University Core Curriculum
6 credits in English Composition
The English composition requirement ensures that University undergraduates have intensive training in written communication in two small classes. The two composition courses focus not only on surface correctness (absence of errors) but also on critical thinking and reading, analysis of written and visual texts, evaluation of sources of information, recognition of the difference between literary and nonliterary texts, and uses of technology to construct and analyze messages. In the English composition courses the students acquire the basic skills required not only to write well for their college classes but also to apply those skills in their professions and in their roles as responsible citizens.
Upon completion of the English composition course sequence, students are able to
1. Identify the strategies of argument used in written rhetoric;
2. Recognize and analyze works of poetry, fiction, and drama;
3. Produce thesis-driven, coherently-organized, evidence-based, respectful, persuasive, academic writing, appropriate not only for their later college assignments but also for their post-graduate life;
4. Write with a focus on process rather than only on the product, and recognize the purpose of drafting both for their writing and for their critical thinking;
5. Write with a good command of grammatically correct standard English, and understand what resources to consult with questions about grammar, mechanics, or style;
6. Use sources responsibly and ethically, document sources correctly, and understand how to use professionally-sanctioned citation and documentation systems;
7. Assess what they have learned;
8. Apply communication skills taught in 101 to other University courses.
Attendance policies are up to the instructor; however, students may NOT miss 6 TR or 9 MWF classes (20%)—excused or unexcused—and pass the class.
Written work is the primary focus for this class; writing assignments will be many and varied. Please feel free to ask questions if you do not understand a particular writing assignment. For your own protection, you must keep all work that you produce for this class—including drafts and in-class notes—until the end of the term.
In-class writing assignments will be unannounced and will be graded as a part of your participation grade.
Essays: The bulk of the writing required in this course will be in the form of four formal, academic essays. Specific essay topics and requirements will be presented in class.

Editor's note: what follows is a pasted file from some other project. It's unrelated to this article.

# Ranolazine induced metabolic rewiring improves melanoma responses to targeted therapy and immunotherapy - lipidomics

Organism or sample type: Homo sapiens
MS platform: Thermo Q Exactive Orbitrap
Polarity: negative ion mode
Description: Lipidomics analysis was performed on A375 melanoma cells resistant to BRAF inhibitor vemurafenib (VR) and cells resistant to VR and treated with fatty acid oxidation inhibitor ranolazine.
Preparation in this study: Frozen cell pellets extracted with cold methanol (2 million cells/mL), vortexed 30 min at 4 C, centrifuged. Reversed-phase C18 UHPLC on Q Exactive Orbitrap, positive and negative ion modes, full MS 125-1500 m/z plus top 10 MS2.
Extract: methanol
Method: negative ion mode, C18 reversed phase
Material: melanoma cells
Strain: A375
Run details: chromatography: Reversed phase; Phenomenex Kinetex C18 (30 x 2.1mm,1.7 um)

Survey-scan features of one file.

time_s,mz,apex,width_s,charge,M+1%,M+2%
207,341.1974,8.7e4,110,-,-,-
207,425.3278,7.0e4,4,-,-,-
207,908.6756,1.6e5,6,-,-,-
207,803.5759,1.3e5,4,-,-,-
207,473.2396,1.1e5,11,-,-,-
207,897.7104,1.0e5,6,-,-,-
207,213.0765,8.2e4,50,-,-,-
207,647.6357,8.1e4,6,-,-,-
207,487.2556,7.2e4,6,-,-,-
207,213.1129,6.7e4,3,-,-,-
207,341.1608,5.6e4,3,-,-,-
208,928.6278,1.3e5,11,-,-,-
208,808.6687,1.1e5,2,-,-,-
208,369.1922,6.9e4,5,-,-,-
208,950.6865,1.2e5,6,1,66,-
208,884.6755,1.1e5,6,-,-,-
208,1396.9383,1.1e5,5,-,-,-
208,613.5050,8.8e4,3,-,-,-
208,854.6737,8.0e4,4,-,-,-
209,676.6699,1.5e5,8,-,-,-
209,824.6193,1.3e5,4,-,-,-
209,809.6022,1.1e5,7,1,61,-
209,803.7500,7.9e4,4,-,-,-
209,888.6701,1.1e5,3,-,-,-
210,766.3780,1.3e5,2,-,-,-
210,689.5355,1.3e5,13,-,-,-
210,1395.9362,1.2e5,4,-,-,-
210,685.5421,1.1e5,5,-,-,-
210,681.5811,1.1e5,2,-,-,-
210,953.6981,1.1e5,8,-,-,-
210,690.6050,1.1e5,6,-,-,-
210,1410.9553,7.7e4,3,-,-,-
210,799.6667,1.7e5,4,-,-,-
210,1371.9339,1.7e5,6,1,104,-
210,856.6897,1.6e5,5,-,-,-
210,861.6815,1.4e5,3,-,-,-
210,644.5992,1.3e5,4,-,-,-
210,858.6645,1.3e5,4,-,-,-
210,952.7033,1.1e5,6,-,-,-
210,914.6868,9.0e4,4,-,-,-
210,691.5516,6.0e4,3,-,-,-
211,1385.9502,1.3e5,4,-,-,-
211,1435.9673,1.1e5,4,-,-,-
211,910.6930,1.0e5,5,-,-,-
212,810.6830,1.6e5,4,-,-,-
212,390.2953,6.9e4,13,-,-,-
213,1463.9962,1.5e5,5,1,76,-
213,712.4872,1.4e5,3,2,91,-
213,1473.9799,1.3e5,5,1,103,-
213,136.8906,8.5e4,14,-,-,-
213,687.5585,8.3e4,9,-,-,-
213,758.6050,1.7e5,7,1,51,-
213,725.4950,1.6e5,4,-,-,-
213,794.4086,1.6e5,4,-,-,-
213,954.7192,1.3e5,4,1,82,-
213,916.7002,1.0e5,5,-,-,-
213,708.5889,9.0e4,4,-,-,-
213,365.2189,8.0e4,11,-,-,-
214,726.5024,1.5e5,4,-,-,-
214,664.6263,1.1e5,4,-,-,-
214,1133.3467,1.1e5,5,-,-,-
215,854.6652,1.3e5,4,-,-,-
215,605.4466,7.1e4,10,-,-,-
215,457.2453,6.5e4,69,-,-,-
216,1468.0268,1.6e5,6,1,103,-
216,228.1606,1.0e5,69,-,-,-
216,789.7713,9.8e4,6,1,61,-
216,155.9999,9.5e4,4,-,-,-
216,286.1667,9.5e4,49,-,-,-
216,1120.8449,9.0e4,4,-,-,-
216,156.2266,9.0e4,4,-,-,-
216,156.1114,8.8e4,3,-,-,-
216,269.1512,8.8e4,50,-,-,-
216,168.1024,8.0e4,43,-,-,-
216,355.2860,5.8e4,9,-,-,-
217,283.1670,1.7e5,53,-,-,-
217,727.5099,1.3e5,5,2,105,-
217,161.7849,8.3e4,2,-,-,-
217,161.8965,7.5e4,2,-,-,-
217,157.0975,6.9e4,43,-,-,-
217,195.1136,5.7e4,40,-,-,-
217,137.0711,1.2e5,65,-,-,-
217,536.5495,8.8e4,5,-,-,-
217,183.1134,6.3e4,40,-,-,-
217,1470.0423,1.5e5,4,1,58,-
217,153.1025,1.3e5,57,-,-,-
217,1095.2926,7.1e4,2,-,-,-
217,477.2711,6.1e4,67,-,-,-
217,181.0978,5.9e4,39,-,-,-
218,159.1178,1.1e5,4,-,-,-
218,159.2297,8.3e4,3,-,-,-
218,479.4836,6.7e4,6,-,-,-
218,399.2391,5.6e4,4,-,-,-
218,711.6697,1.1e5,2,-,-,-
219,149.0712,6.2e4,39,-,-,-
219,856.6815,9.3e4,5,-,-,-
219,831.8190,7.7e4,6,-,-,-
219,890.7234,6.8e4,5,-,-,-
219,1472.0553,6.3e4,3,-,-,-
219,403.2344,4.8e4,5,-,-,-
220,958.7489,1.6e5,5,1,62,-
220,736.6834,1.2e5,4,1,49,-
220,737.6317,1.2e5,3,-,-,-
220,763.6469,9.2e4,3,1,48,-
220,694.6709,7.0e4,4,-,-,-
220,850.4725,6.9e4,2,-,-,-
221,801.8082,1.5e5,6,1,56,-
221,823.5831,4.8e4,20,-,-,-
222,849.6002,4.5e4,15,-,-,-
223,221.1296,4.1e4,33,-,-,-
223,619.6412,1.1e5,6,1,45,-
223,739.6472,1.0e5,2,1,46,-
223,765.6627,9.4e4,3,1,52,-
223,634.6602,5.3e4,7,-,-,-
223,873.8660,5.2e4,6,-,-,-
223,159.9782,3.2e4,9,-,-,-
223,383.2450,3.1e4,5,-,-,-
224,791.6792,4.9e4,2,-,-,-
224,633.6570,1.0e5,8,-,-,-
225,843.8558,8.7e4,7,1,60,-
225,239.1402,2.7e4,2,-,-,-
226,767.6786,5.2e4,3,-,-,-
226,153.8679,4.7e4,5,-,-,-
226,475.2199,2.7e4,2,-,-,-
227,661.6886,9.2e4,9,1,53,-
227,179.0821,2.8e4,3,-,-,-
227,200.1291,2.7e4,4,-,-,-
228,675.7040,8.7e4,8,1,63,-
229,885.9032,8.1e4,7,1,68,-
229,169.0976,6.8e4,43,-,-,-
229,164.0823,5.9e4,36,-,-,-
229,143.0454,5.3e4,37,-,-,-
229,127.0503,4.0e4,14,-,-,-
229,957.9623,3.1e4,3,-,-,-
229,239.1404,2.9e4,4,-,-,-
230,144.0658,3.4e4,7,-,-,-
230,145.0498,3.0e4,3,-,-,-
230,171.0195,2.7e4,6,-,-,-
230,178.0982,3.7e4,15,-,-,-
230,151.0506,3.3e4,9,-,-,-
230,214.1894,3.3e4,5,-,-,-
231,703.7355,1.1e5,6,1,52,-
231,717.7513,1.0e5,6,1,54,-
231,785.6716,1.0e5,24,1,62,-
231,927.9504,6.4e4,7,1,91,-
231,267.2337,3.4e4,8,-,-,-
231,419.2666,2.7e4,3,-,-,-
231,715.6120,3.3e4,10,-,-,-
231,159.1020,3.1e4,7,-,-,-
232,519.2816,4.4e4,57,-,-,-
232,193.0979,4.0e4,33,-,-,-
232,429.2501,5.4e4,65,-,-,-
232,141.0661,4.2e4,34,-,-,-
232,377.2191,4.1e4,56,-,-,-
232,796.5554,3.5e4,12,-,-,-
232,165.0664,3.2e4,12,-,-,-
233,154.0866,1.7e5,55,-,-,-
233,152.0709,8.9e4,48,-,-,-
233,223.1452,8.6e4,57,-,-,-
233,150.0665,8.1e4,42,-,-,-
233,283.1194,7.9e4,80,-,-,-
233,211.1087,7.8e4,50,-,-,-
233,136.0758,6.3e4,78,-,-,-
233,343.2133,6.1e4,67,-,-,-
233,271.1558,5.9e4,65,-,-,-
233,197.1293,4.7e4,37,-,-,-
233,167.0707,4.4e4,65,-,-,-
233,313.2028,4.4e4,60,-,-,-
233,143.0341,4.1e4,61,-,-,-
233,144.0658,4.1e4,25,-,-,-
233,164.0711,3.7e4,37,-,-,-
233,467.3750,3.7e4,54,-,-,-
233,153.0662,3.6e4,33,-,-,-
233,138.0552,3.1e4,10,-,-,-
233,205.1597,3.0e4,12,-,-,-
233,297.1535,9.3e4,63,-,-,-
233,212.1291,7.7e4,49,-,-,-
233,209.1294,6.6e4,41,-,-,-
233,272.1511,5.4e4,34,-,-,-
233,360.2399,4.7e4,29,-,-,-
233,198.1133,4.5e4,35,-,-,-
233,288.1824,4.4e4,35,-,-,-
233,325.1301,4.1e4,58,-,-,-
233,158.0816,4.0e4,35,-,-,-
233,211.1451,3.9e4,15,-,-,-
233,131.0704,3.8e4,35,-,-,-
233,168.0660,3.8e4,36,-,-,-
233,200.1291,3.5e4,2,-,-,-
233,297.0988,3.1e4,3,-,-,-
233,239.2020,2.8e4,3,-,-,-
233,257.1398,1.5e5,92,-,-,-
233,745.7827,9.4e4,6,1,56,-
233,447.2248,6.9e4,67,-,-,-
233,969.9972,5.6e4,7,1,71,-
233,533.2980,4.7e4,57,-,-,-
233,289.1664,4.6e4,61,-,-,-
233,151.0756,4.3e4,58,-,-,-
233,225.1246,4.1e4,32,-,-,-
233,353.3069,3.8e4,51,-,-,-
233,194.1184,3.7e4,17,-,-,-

Portfolio: At the end of the term, you will be required to turn in a portfolio of your work that will consist of your final paper, a revised version of an earlier, graded paper, and a short reflective essay in which you argue for the grade you deserve in the class.
Please see the Statement on Academic Integrity. If you have any questions about this policy or any part of it, please see your instructor. If you are unsure about your own proper use of outside sources, please consult with your instructor prior to handing in the assignment. You may also want to consult the Duquesne University Academic Integrity Policy found in your Student Handbook. All violations of the Academic Integrity Policy, intentional or inadvertent, will be recorded with the Director of Judicial Affairs, and intentional violations—ranging from unattributed cut-and-pasted sections in your paper to bought essays—will result in heavy sanctions ranging from failure on the paper to expulsion from the university.
If you have any disabilities that may impact your performance in this class, please speak to your instructor within the first week of classes.
If you are involved in a university athletic program and will miss class because of it, you must bring an official list of the classes you will be missing from the athletic department in the first week of class. Moreover, ALL work is to be submitted prior to the excused absence. You are responsible for any announcements and/or class notes that you miss.
For more information, please contact the Director of First-Year Writing.